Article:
I love to Hunt and have done from a very young age. It is one of my greatest passions, to be out in nature testing my skills and knowledge against the skills and knowledge of my prey. There is something very rewarding about the experience, even when you don’t come home “Successful”
I remember as a little boy following in the footsteps of my father as we hiked the mountains of Southern Utah. Trying, but not succeeding very well, to step exactly where he did so we didn’t make noise. Stopping, not soon enough most the time, when he stopped to listen. I also remember when we would set at a great vantage point and watch the surrounding hill for what seemed like hours. I would get impatient and want to go and hike, and dad would say “patients”. Undoubtedly we would finally see the deer that someone else that had been hiking pushed to us.
Later in life, I became old enough to become the hunter. I got to pack my own rifle and choose what I did while hunting. I took many of the lessons I learned early in my hunting day from my father and implemented them into my own hunting style. As I grew in both stature and knowledge I continued to improve my hunting style. I got to the point that I felt very confident in my knowledge and abilities. And I became a “Trophy Hunter”. I spent many years before and after I got married hunting this way, big country with big animals. Eating tags, more tags then I filled, just to try for a chance at the Big Boys!!! You know the “Trophy Hunter” mentality. I truly enjoyed my days as a “Trophy Hunter”.
Now many years later, as a father of 7 (6 of which are boys) I have turned from the “Trophy Hunter” to the “Trophy Teacher”. It did not happen all at once, it was a slow process. My first son got old enough to go with me and for a couple years, it was just him and me. Then we added his little brother to our group. Now after 20 years of marriage we are up to 4 sons that go out and tromp the hills together. I have caught myself saying some of the same things I heard my father say to me. “You have to hold still”, “Keep the wind in your face”, “Don’t skyline yourself”, “Patience” and most frequently “Be quiet, stop talking” LOL. I realize that I have a wealth of Knowledge to share with my boys and I must share it.
Here are some things I have learned making the transition from “Trophy Hunter to Trophy Teacher”.
- Trophy Hunter, I am NOT (Currently). For a few years now (I guess since my oldest son started to hunt with me as a little boy) I have had to put away the idea that I am a Trophy Hunter. Yes technically, I am still a trophy hunter, but with young kids tagging along on the hunt your chances go down dramatically. I have come to realize that taking an animal, whether or not it’s the biggest on the mountain, is always more fun and exciting for my boys, then going home empty-handed. You are hunting to teach your kids, and not for the all elusive Ghost Buck. You have to concede, for a while you may not kill a giant in your book, but to a young kid, a forky IS a giant.
- Make sure to have fun. Think of things you can do to make sure your young ones are having a good time while hunting. We like to play “guess the yardage” while out bow hunting and things are slow. Range find different objects and see who can get the closest guess. It is hard for little kids (and even some teenagers) to hold still. Don’t set too long in one place, they will get bored and wiggly. At the same time you want to teach them patients (like my father did with me), but try not to set all day in the tree stand or on a water hole. We like to watch Hunting videos in the offseason. Try to guess the score of the animals and see what you come up with. Hunting magazines are a great source as well because most the time they give a score in their article. Cover the score up and see how close they can guess, you too for that matter. When it is dead in the wood and no activity is going on, don’t be afraid to take out that bugle or cow call and teach them how to use it. They love making noise and now Dad is doing it right alongside them. Make sure to have fun with them and keep them interested in hunting.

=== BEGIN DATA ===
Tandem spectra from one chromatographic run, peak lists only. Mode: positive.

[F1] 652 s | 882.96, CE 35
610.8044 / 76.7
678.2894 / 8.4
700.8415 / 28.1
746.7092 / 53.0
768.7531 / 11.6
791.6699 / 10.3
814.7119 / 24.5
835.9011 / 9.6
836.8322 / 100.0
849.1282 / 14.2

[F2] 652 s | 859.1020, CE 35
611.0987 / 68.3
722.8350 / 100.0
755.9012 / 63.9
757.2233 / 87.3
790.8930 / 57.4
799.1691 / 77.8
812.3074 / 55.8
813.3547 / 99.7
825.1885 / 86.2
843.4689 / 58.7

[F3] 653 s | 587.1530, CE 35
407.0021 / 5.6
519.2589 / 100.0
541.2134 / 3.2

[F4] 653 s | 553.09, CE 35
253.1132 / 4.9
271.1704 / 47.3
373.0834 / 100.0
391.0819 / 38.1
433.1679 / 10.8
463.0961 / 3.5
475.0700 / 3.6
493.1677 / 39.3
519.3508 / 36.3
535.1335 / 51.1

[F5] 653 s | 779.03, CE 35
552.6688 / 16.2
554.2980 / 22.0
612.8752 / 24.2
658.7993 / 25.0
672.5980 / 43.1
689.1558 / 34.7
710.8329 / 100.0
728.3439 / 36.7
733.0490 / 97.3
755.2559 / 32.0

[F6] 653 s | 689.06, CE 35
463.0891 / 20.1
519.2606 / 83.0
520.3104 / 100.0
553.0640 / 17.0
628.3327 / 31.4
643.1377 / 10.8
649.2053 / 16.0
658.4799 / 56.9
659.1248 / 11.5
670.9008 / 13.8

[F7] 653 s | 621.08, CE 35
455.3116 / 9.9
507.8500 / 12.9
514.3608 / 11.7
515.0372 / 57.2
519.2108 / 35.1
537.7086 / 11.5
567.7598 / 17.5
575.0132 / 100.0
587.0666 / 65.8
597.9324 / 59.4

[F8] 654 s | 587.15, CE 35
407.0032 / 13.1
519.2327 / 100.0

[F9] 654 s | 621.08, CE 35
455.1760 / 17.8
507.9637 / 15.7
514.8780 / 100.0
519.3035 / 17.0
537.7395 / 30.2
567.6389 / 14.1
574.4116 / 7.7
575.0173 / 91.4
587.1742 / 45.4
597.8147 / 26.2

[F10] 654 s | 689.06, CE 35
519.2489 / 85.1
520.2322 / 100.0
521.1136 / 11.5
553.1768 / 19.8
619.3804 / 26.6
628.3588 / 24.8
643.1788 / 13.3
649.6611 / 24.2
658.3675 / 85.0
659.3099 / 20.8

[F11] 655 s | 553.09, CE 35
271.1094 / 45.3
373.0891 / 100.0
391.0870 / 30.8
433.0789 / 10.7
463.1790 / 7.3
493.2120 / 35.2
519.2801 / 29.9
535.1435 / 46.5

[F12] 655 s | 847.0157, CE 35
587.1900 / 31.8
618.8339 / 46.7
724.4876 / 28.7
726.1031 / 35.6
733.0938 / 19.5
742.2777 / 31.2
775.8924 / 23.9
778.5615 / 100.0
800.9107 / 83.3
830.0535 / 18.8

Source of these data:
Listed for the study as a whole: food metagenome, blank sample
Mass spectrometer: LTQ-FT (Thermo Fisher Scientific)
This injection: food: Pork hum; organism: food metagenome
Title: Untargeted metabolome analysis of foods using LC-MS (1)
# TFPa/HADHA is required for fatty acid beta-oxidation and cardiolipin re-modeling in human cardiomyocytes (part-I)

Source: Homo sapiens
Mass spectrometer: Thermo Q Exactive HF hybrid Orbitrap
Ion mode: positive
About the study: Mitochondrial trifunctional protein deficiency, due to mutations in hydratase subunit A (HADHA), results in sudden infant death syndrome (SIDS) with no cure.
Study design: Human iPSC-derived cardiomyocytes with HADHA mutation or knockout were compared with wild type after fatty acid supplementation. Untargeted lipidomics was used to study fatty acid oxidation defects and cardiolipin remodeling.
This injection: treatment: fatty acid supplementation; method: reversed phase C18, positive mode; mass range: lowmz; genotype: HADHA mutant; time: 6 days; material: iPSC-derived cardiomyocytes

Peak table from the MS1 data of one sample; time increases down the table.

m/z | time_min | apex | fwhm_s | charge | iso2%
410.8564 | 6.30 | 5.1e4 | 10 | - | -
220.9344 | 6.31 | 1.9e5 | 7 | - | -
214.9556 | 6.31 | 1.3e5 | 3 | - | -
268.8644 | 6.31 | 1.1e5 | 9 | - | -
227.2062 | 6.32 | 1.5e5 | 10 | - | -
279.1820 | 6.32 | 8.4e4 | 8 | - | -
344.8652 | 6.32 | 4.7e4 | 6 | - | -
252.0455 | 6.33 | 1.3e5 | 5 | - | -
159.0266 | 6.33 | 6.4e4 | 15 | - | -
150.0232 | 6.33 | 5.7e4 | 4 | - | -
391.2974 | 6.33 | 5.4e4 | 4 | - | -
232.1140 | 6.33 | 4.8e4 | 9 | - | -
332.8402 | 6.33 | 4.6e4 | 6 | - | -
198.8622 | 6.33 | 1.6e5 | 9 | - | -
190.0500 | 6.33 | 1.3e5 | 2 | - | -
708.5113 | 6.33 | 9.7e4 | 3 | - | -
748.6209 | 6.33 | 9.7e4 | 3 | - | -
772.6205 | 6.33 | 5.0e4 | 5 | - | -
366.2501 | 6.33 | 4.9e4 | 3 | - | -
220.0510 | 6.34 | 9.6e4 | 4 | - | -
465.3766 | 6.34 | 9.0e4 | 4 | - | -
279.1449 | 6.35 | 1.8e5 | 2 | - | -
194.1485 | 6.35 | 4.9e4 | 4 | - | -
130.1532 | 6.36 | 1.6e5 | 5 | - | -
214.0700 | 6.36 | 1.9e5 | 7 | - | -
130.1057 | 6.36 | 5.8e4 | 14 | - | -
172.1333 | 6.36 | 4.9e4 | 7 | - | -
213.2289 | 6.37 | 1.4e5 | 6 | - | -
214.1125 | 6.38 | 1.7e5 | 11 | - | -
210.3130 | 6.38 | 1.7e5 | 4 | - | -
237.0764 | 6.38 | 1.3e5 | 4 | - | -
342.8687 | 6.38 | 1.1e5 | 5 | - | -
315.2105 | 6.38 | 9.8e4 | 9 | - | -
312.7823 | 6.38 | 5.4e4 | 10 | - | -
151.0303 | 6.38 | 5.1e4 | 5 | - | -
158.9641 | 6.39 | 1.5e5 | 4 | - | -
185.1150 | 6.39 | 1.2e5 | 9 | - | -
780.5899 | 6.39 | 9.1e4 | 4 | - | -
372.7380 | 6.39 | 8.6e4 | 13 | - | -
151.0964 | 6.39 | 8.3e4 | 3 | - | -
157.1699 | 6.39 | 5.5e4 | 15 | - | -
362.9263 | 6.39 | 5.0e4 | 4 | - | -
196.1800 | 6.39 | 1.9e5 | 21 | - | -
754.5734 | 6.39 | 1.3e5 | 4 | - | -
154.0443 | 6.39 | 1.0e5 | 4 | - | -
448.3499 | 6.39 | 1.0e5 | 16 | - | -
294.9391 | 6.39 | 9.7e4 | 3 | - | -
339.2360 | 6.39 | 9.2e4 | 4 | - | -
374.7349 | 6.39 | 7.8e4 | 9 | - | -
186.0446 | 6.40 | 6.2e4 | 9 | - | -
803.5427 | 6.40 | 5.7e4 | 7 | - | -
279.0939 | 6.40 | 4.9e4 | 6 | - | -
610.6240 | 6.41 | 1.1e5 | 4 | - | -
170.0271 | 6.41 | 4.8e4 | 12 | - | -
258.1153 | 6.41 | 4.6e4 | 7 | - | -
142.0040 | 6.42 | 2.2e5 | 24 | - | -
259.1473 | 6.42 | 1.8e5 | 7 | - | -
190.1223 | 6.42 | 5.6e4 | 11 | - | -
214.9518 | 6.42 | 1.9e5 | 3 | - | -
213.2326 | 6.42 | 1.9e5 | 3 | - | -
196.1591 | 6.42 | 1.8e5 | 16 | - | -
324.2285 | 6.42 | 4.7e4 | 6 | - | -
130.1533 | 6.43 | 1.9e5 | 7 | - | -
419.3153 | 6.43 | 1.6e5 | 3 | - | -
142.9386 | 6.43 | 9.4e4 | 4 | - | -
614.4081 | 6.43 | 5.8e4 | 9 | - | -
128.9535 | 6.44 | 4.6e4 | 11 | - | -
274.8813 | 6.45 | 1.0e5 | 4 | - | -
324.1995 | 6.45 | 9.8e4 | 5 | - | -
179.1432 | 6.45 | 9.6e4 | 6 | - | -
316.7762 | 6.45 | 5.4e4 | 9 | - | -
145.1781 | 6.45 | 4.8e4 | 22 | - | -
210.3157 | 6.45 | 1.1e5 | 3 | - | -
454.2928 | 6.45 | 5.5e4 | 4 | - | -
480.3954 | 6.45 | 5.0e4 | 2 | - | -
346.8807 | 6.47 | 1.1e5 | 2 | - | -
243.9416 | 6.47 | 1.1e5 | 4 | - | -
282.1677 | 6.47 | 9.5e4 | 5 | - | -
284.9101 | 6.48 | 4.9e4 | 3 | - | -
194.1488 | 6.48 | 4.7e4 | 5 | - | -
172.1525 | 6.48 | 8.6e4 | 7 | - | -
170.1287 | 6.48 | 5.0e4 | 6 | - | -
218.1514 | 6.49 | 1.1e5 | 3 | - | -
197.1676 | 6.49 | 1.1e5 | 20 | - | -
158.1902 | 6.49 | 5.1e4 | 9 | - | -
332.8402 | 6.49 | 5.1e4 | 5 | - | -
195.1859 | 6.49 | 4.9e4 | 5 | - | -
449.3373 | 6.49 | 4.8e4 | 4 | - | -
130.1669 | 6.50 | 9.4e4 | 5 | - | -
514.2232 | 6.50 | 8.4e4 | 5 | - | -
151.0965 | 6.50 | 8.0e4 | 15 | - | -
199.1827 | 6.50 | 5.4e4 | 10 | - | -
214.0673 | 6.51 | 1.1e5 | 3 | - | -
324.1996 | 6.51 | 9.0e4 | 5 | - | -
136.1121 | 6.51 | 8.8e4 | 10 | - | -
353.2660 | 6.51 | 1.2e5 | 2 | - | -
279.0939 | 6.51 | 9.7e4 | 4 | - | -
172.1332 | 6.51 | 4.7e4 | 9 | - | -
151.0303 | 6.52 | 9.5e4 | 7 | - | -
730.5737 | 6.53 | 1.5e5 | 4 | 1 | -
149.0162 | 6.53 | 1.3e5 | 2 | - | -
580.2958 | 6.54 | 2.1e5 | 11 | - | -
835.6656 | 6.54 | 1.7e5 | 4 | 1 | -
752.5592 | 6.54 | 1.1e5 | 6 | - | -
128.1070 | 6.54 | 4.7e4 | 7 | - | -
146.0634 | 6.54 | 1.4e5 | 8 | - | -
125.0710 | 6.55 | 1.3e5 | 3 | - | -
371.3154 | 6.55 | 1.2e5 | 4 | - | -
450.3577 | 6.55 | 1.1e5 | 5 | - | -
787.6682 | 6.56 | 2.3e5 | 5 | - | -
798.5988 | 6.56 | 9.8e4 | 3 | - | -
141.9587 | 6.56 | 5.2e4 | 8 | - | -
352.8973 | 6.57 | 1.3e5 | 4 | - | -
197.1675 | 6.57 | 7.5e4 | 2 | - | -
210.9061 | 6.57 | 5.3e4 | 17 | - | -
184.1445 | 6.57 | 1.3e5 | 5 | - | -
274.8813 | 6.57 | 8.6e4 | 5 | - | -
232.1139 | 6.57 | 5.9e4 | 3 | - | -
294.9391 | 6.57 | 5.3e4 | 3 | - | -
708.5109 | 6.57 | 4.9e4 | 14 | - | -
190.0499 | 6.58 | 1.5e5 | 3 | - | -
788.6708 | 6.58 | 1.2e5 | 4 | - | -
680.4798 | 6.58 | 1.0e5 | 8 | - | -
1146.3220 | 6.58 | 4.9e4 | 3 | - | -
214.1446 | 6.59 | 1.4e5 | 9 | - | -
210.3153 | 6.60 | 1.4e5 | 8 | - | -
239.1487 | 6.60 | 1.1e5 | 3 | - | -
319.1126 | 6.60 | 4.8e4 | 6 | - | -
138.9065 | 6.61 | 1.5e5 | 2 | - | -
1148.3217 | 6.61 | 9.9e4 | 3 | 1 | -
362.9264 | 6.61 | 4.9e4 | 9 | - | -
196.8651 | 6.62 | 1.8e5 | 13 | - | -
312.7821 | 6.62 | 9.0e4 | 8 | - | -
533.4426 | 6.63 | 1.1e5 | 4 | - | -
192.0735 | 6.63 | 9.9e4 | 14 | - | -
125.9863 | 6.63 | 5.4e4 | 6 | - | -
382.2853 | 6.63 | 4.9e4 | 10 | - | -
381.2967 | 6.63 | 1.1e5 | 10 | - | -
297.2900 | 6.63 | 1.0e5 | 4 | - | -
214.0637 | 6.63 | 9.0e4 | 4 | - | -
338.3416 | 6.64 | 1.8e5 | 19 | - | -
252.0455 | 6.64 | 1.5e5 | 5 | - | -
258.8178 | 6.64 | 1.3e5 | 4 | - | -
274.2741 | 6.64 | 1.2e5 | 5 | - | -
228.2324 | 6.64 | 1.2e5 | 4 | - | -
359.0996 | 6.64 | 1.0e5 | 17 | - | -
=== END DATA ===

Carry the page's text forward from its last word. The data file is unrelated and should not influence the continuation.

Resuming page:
- Don’t get frustrated. This is one of my hardest things to get over. My boys (Like most typical boys) are very active. They cannot hold still, or be quiet for that matter. It is important to teach them how to be quiet and to hold still but you have to hold your frustrations when they forget, and they do that a lot. Them being quiet and holding still for 10 minutes is like you going to work for 20 hours a day. It’s a KILLER!! LOL Be patient with them and keep a smile on your face even when you have to remind them 100 times a day to stop talking.
- Teach them how to love the Outdoors. There is no guarantee that your kids will all grow up to be hunters (and love it as much as you). You can still teach them to love the outdoors and enjoy being out with family and friends. To respect the beauty of nature and to help keep it that way. We always have a camp cleanup time as we put camp down. It doesn’t matter if it is 10 miles back into the wilderness or at an organized campground. We leave it better then we found it. As we walk trails while hunting we take the time to bend over and clean up others trash. Teach your kids to take care of the outdoors and they will grow to have a great respect for them.
These are some of the things I have learned over the years as I have transitioned from Trophy Hunter to Trophy Teacher. One day I will return to the High Mountain Peaks and Basins in search of the Trophy animal I so love. When that time comes I will have my boys by my side as they have grown into their own “Trophy Hunter.” I understand that currently I am a Trophy Teacher (I teach, and my children are my Trophies) and this is a very important part of the cycle of a “True Trophy Hunter”